However - in everything remember the only thing that matters is the Jesus Christ! I teach that God has created many denominations in His church with many ideas and one thing that links them all. Their belief in Jesus Christ, God in the Flesh.

Well that and a belief there is ONE God (Deut. 6:4-5) - The Trinity. A number of "Christian" faiths teach there are more than one God.


Agreeed.

One other thing to add to my post above.

The thing that really spun me around the corner was two years ago during a "read the Bible in A Year" program. As I read through the Old Testament, I expected to see a lack of grace. Through out, however, I saw non-stop Grace. From the way King David was remembered (I Chron. mentions only his sin with Bathsheba) to Israel as a whole, taking them back time after time, even when they were not fully committed to him.

That in contrast to the dispensational view that I was taught (I don't know if this is the current dispensational viewpoint or not -- it seems like many other theologies, including the convenants, there are shifts in the current view).

God is a God of Grace and Love. He proves that throughout the Bible.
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Postby arom » Fri Aug 03, 2007 11:48 pm

bn2bnude, you are not stepping on any toes here. We are imperfect human beings. While I subscribe to my point of view, you are welcome to yours. God knows the answer, not us.

I disagree with your statement
I have pretty much discarded the dispensational concept, largely because I don't see a precedence for it in the scriptures without manipulation of scripture.

I would charge that Reformation/Covenant Theology does that by allegorizing Scripture to make the prophecies to the Nation of Israel apply to the church. Either the Bible says and means what it says or it does not.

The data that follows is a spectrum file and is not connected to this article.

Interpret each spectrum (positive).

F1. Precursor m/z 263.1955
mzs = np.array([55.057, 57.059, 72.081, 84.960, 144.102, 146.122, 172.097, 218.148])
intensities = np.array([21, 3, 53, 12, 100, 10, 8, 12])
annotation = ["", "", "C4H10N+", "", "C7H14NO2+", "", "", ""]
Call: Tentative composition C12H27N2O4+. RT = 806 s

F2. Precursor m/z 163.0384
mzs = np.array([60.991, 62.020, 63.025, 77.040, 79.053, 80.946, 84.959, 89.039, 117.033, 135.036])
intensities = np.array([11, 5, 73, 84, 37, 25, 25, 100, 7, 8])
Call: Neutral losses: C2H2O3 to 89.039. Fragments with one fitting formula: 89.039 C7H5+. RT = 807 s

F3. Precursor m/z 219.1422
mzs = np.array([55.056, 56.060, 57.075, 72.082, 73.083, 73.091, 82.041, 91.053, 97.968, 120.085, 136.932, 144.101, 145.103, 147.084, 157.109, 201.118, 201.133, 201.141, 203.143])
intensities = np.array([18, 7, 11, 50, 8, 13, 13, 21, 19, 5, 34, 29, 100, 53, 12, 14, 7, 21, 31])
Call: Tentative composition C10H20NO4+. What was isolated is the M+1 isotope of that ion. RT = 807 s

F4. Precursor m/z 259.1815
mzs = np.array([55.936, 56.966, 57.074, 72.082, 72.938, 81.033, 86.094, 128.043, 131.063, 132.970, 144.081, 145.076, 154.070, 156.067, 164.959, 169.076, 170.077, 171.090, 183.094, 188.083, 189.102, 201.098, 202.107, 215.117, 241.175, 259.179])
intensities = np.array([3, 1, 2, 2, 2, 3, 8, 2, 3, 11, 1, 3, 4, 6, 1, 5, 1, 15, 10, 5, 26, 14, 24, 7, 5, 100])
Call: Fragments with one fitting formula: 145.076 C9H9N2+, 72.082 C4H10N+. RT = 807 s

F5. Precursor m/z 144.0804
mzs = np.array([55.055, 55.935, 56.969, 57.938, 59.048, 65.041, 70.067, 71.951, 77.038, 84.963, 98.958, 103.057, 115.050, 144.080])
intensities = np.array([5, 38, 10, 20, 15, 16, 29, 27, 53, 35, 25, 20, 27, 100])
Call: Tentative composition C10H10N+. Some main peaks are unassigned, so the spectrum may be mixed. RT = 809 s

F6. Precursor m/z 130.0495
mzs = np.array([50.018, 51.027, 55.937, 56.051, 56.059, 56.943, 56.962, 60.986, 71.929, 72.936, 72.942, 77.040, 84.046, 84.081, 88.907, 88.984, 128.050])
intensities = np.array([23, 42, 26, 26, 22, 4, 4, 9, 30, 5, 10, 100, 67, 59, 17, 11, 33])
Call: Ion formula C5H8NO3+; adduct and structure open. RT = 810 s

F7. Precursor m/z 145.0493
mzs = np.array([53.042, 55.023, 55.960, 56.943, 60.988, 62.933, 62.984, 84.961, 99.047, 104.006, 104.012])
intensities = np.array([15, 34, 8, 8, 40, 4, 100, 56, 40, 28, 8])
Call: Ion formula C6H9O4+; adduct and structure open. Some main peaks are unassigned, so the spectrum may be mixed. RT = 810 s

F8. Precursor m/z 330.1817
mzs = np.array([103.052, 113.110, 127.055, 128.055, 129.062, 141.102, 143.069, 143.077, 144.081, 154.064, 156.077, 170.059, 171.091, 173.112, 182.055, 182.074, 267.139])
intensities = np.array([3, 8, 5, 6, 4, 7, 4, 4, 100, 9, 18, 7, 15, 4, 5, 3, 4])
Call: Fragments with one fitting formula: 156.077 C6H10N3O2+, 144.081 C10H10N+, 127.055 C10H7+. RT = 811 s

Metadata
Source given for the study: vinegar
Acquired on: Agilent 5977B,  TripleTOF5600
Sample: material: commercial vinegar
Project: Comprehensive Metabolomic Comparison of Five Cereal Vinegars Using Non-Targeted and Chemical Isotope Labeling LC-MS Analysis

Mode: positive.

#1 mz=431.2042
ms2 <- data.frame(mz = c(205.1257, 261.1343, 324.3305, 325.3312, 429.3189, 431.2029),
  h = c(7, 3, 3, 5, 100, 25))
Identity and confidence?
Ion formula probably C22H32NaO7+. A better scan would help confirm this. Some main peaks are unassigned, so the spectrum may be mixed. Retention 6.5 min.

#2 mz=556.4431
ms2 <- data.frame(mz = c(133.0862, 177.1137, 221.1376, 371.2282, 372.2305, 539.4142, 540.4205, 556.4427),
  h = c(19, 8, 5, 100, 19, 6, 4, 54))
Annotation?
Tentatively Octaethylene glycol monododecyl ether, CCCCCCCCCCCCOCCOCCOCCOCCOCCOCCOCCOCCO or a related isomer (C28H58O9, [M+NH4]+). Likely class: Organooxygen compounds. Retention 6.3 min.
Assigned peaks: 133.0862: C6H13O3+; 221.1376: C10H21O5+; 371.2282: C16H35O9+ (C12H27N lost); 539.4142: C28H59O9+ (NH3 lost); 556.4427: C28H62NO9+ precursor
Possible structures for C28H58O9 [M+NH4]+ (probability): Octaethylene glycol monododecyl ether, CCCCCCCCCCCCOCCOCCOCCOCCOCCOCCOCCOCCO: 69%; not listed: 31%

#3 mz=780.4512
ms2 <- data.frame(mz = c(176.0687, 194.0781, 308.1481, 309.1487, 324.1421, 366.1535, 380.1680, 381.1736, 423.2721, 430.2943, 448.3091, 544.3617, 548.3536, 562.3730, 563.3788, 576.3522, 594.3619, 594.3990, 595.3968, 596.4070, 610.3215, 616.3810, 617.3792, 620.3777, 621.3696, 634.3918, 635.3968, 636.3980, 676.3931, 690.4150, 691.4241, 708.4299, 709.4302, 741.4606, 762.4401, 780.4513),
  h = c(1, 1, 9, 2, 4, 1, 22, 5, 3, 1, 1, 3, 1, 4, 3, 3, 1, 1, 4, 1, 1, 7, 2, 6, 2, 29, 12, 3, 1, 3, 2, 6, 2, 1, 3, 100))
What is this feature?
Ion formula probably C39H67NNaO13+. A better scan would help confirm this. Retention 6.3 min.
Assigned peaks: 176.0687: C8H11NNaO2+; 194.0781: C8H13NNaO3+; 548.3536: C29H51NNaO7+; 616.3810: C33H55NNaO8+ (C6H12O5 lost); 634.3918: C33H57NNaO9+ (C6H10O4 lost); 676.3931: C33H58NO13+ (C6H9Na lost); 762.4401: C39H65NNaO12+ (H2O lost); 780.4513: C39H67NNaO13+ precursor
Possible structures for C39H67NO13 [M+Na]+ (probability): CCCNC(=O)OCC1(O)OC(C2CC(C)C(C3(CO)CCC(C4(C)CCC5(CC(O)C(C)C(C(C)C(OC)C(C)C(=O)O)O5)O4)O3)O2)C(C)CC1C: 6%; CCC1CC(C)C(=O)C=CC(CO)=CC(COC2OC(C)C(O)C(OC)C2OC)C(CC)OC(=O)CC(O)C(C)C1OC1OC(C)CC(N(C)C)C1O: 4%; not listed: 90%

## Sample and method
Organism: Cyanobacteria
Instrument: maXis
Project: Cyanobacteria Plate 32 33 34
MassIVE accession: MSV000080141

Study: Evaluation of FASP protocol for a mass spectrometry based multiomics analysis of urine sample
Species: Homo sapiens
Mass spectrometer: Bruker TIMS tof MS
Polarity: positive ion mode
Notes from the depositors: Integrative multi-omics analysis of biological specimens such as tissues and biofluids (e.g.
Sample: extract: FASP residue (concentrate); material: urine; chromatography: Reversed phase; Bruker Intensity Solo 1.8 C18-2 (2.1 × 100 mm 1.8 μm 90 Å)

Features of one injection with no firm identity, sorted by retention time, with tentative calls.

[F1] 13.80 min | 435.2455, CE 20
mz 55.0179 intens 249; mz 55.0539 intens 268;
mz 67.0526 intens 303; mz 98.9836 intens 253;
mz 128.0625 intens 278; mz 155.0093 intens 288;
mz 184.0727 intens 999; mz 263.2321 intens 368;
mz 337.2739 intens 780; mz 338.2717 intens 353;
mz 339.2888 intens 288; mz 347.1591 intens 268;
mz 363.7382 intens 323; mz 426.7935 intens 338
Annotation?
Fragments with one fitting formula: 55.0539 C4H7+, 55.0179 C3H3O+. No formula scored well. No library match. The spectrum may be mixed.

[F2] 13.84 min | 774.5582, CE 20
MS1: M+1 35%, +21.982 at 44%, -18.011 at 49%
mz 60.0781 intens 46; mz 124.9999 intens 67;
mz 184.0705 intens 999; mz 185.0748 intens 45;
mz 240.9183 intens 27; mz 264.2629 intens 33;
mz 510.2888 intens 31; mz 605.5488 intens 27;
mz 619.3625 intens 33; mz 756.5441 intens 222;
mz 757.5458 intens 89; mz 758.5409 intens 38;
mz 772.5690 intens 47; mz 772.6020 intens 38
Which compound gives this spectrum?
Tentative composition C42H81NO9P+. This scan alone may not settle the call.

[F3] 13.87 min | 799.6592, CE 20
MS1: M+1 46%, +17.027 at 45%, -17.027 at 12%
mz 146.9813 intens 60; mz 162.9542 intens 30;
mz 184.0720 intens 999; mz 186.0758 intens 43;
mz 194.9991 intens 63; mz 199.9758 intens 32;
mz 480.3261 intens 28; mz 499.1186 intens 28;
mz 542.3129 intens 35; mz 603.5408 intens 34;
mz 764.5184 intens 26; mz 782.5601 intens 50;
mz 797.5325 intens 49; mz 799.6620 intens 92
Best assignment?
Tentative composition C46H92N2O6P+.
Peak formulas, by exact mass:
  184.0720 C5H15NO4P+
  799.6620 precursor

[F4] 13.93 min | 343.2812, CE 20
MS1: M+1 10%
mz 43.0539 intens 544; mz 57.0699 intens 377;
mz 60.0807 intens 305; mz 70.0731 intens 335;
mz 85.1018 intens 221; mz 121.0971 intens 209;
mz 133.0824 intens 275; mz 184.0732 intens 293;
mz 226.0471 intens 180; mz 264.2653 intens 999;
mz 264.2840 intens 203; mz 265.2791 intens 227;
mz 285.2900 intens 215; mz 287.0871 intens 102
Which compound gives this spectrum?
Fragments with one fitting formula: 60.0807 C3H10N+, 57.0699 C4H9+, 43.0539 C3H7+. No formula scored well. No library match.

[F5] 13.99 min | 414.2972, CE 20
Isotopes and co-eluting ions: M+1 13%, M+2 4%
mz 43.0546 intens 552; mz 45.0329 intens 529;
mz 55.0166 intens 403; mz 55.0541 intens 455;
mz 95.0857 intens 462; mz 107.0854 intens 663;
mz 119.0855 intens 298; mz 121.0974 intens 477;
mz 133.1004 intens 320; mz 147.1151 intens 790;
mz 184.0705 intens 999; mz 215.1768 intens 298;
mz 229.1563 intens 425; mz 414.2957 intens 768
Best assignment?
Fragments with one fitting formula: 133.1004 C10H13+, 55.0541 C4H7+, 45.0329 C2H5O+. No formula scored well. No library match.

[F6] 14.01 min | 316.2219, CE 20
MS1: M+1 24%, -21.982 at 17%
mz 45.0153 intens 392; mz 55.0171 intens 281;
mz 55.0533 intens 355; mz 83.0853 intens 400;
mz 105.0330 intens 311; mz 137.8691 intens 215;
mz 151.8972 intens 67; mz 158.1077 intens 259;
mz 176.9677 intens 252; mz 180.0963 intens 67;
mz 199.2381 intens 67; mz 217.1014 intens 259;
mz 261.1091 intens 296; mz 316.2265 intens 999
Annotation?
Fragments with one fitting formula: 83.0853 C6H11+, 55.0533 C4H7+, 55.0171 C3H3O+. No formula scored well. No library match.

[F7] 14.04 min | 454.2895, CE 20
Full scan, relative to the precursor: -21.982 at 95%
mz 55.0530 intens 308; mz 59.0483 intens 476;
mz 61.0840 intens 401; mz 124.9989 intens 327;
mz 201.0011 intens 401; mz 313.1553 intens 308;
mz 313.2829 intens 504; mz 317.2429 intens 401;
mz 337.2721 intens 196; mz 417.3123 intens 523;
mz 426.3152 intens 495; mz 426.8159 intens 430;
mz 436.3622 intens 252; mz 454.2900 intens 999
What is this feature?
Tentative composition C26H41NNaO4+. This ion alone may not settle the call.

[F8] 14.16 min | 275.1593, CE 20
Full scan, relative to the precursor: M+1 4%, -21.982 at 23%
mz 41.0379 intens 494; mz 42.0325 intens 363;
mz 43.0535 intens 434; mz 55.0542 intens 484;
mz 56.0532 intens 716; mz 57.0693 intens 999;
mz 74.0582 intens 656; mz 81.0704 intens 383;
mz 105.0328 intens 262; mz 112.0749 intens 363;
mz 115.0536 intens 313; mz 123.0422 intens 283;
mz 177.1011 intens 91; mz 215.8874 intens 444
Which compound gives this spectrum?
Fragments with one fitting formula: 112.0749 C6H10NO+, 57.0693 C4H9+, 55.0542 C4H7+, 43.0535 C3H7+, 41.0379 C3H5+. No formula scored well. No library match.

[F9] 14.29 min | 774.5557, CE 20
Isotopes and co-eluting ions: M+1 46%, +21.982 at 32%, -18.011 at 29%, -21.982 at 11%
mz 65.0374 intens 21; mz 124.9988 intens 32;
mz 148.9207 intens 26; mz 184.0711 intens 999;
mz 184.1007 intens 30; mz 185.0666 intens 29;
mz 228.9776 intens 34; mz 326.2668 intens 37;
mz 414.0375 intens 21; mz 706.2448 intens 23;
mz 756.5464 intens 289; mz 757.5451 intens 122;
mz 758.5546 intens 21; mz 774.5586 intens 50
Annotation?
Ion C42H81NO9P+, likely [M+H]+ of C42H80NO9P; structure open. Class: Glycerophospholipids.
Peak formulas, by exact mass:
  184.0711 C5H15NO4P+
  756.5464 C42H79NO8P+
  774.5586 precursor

However, the one point I can never accept from a covenant theologian is the doctrine of reprobation. God is not and never has been the author of evil.

In very simple terms, election is God’s selection of individuals for salvation before (or in conjunction with) creation based on nothing other than God’s grace. Reprobation, on the other hand, implies that as God selected some for salvation, He also has selected some people for eternal damnation. Again based on nothing that person does or will do in his life.

For God to “elect” certain people for redemption, while at the same time select others for reprobation, ignores the proposition that God is omniscient and knows all things. For God, the past, present and future all exist at the same time (cf. Rev. 1:8). Time is a result of the decay of matter, and since God created everything (Gen. 1:1; John 1:3; 1 Cor. 8:6; Col. 1:16; Heb. 1:2), in a sense, God created of time. Thus as its creator God exists above or outside of time.

As the creator of time, God knows what man will do before he was even born (cf. Jer. 1:5)—not because man’s actions were foreordained in times past, but because for God the future is the same as the present and the past. God’s elect are selected based on their free will decision to put faith in Jesus Christ; just as those condemned to Hell are condemned based on their decision to reject Christ (cf. John 3:16-21).

The Southern Baptist Theologian Wayne Grudem (and Reformation Theologian) refers to a decision that God made in eternity past thus implying that God is understood in the framework of time.

God invented time with creation—God’s Decree; His perfect plan was complete with Creation.
This is not a works based salvation; nor is it easy believism. Just as in the Old Testament people were saved by putting their faith in God to save them, people in the New Testament Age of Grace are saved by putting their trust in Jesus Christ, God in the flesh, who came to save the world!

<My>